Energy codes ASHRAE 90.1 2010, ’13 and ’16 have driven strict control provisions onto all projects within most of the U.S. The trade and spec community have been forced to come up with ways to implement a complex control sequence of operations within a similar construction budget (prior to the provisions). This has helped drive the adoption of wireless technologies at the spec level. Other trends like IoT, smart lighting, etc. tie into this development in code mandates. Wireless was formerly geared toward retrofit and existing construction, but the labour efficiencies of wireless solutions have proven to be necessary to help accomplish the new energy enforcements.

Human-centric design also took centre stage during LEDucation. LED and new control technologies have significantly expanded the periphery of possibilities within a light fixture. Human-centric design encompasses the new trends of circadian rhythm colour tuning, personal control, automated natural light control, and others. Certain classes focused on how we can take advantage of these expanded possibilities, while ensuring we don’t over-complicate the environment.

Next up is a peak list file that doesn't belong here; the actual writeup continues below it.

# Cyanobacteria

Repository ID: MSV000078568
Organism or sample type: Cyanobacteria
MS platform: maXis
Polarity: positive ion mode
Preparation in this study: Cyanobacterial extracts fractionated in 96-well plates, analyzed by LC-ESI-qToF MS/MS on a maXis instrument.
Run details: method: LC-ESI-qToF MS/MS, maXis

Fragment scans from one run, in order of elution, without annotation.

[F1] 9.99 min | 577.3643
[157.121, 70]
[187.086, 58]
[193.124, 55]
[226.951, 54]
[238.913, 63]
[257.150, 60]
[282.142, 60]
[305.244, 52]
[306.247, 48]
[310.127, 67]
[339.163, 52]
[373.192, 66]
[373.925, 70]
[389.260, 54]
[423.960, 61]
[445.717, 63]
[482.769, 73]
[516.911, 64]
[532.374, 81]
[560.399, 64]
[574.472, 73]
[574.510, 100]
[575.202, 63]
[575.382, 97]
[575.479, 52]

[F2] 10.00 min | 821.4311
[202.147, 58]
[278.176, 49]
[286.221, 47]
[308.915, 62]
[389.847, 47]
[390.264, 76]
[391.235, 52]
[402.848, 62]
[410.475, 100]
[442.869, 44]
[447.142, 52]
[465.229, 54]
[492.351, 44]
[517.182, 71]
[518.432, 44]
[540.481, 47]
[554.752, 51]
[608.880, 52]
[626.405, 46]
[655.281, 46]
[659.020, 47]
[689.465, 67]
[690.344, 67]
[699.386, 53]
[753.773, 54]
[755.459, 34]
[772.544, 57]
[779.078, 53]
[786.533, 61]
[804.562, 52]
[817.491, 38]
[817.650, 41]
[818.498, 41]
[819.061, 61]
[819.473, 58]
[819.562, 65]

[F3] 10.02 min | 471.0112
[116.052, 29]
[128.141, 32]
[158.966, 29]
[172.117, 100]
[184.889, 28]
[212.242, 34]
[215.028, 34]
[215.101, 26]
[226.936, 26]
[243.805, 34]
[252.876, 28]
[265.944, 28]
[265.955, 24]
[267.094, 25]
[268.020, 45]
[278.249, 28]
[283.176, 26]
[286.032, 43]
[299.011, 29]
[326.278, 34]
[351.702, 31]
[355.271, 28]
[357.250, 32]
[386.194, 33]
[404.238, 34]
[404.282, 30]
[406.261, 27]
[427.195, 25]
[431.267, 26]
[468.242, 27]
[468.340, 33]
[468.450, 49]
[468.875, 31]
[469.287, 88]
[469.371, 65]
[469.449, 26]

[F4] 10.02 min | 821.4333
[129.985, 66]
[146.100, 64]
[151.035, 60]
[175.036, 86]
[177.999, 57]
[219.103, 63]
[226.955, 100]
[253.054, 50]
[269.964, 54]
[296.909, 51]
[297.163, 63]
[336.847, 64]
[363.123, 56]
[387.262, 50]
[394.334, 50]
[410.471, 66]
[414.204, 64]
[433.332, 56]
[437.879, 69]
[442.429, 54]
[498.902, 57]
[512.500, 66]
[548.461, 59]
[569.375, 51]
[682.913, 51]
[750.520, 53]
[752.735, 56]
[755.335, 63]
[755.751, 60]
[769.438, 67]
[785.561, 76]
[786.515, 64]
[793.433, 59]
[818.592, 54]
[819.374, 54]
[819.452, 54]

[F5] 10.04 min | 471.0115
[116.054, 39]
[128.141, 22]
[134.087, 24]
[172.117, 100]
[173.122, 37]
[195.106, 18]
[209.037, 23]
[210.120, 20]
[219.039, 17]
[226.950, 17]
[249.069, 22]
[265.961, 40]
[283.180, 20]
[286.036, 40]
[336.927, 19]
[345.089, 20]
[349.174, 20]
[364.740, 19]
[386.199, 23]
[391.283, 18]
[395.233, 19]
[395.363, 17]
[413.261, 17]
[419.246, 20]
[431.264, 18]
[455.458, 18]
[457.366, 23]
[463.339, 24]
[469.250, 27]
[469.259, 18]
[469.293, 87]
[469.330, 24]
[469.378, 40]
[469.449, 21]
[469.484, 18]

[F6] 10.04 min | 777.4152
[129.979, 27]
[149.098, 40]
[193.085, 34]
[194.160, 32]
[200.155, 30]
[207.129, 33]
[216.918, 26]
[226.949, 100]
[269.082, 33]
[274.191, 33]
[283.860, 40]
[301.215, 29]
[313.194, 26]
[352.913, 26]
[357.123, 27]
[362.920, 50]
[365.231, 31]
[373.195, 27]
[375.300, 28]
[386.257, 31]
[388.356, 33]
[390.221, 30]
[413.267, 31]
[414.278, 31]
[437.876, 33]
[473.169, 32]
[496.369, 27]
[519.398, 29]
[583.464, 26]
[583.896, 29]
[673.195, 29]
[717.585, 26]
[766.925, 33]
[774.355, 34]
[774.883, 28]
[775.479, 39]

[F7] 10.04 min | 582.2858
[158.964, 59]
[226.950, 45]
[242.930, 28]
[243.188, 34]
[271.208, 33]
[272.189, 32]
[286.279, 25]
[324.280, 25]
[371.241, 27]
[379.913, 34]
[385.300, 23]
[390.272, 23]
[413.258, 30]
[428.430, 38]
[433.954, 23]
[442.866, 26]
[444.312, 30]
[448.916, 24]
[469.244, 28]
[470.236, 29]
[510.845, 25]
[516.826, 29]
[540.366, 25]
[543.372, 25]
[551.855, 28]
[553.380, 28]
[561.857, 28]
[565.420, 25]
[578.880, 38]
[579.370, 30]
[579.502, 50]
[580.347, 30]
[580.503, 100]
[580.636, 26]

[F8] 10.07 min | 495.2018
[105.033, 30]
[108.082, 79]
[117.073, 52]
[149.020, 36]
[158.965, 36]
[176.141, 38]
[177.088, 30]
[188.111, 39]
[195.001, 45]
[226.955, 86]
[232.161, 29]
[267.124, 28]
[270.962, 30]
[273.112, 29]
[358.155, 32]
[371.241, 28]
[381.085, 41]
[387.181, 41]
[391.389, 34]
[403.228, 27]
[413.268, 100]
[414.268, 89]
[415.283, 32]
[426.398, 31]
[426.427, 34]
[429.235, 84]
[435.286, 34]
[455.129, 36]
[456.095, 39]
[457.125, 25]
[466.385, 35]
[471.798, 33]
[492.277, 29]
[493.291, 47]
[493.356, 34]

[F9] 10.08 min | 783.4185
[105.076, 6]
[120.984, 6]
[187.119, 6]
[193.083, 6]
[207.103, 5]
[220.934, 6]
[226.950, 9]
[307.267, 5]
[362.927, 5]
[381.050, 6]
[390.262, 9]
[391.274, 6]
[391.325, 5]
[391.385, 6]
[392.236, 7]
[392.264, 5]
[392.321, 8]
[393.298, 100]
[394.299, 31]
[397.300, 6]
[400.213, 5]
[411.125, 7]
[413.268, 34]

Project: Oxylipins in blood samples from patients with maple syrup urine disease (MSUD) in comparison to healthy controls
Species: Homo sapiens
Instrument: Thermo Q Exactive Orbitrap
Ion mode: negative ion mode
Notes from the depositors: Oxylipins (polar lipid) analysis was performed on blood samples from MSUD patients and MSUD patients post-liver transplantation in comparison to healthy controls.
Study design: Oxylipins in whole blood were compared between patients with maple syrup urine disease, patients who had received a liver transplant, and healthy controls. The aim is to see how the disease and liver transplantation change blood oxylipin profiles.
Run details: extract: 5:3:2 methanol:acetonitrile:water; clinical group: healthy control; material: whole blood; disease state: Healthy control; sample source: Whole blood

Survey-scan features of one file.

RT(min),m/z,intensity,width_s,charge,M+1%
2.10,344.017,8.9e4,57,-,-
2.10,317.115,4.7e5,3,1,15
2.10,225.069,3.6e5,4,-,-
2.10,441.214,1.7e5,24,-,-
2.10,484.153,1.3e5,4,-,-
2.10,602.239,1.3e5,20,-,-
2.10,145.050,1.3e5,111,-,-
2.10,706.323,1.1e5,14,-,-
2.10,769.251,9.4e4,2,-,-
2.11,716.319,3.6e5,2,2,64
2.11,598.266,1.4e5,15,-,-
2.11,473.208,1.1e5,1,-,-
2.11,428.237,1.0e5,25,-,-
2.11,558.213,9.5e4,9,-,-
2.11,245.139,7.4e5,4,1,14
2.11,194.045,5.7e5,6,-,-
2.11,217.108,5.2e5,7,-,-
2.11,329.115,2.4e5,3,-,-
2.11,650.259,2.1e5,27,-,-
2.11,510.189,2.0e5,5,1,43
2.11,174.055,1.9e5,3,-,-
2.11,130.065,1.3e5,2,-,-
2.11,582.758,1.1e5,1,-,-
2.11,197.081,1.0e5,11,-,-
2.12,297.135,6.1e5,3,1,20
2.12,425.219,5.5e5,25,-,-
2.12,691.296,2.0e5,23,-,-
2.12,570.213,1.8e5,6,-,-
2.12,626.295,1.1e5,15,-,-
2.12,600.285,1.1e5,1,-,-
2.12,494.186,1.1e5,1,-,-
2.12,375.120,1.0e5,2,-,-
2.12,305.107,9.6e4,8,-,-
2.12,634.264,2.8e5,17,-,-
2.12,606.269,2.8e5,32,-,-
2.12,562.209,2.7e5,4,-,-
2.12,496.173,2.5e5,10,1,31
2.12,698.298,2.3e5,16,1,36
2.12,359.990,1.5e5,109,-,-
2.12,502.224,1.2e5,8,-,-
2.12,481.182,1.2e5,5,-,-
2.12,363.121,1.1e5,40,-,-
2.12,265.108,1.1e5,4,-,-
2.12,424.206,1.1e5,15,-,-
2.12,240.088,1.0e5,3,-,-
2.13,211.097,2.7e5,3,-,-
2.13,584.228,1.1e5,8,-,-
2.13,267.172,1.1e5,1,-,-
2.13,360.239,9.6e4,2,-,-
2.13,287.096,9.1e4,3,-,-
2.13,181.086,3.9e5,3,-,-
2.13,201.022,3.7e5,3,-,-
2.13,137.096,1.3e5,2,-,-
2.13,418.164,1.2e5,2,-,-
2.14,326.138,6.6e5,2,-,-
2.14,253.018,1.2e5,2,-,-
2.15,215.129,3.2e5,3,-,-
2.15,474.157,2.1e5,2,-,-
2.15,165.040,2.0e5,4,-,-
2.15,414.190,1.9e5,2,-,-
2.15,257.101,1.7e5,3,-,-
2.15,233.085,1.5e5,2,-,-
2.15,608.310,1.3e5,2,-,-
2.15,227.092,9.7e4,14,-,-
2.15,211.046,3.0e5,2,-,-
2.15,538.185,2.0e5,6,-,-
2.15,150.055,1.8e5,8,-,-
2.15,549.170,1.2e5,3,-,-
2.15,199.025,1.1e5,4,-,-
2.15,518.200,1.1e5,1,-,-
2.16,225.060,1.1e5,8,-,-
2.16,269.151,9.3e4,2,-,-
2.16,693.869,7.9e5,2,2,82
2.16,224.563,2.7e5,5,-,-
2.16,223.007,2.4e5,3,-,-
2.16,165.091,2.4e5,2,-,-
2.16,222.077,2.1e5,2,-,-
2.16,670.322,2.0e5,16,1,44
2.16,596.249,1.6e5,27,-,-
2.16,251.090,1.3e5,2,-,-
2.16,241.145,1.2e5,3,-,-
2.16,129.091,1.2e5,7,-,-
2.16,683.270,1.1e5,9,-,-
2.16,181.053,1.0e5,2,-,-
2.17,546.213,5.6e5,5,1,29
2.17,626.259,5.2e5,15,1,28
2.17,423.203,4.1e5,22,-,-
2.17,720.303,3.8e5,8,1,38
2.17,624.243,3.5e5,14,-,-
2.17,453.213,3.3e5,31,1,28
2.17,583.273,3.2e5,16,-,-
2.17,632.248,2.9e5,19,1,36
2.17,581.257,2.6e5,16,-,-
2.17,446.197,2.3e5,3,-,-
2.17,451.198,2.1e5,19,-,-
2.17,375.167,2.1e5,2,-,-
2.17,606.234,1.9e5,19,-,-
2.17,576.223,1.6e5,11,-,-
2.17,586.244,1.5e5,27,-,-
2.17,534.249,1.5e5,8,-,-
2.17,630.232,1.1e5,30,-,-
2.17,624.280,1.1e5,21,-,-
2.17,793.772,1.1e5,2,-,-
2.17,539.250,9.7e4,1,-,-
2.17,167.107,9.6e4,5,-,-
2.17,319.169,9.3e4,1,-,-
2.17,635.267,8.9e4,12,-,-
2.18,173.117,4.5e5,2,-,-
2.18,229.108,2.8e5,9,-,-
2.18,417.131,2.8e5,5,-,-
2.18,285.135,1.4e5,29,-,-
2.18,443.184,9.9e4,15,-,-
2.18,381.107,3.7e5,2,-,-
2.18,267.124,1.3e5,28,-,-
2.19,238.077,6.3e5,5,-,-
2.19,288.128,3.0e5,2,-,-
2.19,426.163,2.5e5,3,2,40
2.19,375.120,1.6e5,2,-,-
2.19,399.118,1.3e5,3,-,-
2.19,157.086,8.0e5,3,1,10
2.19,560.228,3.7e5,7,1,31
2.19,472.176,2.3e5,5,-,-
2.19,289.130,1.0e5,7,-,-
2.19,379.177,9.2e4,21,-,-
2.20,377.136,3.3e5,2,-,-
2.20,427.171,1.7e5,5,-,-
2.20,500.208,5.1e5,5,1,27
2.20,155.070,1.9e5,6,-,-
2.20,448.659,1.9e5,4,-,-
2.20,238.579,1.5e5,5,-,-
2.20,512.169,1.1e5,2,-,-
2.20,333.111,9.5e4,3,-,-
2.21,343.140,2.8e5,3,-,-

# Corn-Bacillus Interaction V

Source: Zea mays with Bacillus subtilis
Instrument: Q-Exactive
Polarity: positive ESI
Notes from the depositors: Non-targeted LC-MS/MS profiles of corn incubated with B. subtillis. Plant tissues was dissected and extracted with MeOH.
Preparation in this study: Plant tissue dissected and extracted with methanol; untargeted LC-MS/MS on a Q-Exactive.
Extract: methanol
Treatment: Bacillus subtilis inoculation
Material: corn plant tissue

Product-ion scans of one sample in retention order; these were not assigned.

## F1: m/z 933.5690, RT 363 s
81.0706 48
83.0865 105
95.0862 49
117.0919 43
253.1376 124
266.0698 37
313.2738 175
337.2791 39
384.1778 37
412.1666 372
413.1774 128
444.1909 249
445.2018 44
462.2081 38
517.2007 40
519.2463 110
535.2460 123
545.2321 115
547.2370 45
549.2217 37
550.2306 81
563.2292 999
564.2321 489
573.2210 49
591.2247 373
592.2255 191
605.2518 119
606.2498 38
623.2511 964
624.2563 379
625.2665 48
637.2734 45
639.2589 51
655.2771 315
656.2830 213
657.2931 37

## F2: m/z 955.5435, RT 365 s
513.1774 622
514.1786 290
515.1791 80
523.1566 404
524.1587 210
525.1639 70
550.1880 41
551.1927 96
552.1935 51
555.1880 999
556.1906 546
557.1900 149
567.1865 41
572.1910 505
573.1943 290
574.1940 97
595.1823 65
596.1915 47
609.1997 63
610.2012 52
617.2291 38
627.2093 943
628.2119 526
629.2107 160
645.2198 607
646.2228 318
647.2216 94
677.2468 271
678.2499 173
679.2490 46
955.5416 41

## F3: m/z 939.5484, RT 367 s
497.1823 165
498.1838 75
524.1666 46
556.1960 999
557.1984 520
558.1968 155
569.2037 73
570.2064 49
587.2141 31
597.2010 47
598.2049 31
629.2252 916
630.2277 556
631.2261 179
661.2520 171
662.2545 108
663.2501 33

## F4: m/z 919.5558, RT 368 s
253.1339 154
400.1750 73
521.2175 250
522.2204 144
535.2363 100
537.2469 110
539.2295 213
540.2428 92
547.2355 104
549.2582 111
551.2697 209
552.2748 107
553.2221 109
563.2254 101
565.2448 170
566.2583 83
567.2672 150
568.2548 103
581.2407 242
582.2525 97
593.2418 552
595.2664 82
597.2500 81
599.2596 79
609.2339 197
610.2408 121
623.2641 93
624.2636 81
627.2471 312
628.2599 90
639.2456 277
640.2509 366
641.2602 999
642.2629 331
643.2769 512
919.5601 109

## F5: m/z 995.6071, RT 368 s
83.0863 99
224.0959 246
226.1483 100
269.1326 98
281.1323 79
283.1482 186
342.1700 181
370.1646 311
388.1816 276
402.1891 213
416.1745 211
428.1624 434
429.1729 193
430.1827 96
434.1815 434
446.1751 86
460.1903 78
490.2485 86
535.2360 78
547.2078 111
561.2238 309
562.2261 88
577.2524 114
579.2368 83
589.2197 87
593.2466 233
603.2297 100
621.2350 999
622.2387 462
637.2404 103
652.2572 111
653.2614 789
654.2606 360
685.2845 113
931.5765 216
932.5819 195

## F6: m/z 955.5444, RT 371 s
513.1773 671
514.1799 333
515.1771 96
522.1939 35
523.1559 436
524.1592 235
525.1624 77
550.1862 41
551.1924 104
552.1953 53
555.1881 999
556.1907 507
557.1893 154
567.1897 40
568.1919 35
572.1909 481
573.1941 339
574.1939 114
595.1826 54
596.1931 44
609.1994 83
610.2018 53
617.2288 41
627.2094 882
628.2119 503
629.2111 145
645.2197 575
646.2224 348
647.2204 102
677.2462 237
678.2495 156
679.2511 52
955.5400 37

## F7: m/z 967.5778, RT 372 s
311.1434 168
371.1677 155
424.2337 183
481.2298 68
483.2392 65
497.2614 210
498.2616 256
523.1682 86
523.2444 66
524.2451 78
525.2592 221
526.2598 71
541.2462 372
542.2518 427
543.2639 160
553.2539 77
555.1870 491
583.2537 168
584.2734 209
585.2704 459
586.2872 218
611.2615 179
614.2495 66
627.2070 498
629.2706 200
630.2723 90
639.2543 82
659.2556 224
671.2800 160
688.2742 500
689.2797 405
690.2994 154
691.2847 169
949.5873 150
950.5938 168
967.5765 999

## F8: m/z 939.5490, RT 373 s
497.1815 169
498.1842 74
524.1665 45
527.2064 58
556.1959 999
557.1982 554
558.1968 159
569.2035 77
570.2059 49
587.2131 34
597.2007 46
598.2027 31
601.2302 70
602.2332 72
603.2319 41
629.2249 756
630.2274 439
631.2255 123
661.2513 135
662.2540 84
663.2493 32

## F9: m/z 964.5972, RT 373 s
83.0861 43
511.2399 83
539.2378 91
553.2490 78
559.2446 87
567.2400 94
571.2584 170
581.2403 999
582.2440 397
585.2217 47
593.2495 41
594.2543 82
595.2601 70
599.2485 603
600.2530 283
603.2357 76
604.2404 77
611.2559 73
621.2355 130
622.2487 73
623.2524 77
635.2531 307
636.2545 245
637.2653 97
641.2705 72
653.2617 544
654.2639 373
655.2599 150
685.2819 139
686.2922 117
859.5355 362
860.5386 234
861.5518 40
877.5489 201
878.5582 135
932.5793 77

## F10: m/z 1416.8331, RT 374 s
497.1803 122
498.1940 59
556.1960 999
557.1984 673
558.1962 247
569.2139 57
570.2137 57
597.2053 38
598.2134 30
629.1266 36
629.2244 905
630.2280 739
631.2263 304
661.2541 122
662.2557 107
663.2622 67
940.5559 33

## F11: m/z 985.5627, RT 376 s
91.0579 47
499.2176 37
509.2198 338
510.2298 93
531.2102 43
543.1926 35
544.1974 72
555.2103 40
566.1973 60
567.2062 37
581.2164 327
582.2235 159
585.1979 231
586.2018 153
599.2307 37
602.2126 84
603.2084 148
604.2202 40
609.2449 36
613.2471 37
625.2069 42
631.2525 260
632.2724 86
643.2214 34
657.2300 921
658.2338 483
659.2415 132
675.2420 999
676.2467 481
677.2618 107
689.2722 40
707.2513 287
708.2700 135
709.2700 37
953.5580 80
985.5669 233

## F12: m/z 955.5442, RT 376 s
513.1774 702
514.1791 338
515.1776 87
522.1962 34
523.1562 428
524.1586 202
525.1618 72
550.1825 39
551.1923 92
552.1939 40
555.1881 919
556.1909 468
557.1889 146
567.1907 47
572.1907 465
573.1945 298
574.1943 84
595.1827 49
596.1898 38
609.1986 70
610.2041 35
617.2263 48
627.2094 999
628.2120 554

Lutron’s Brent Protzman referenced the “uncanny valley” in his presentation, referring to an interesting concept to beware of while taking advantage of automation and its many possibilities. Brent focused on the implementation of the many options that fall within human-centric design to ensure the environment is friendly, optimized, and brings enhancements to the space versus the contrary. WELL building standards are also driving the increased prominence of a lot of these similar concepts.

Overall, the educational sessions shed light on the almost exponential increase in capabilities for lighting and controls systems within recent years. It is worth noting that hard spec points such as CRI and colour consistency have become the standard across most manufacturers’ offerings.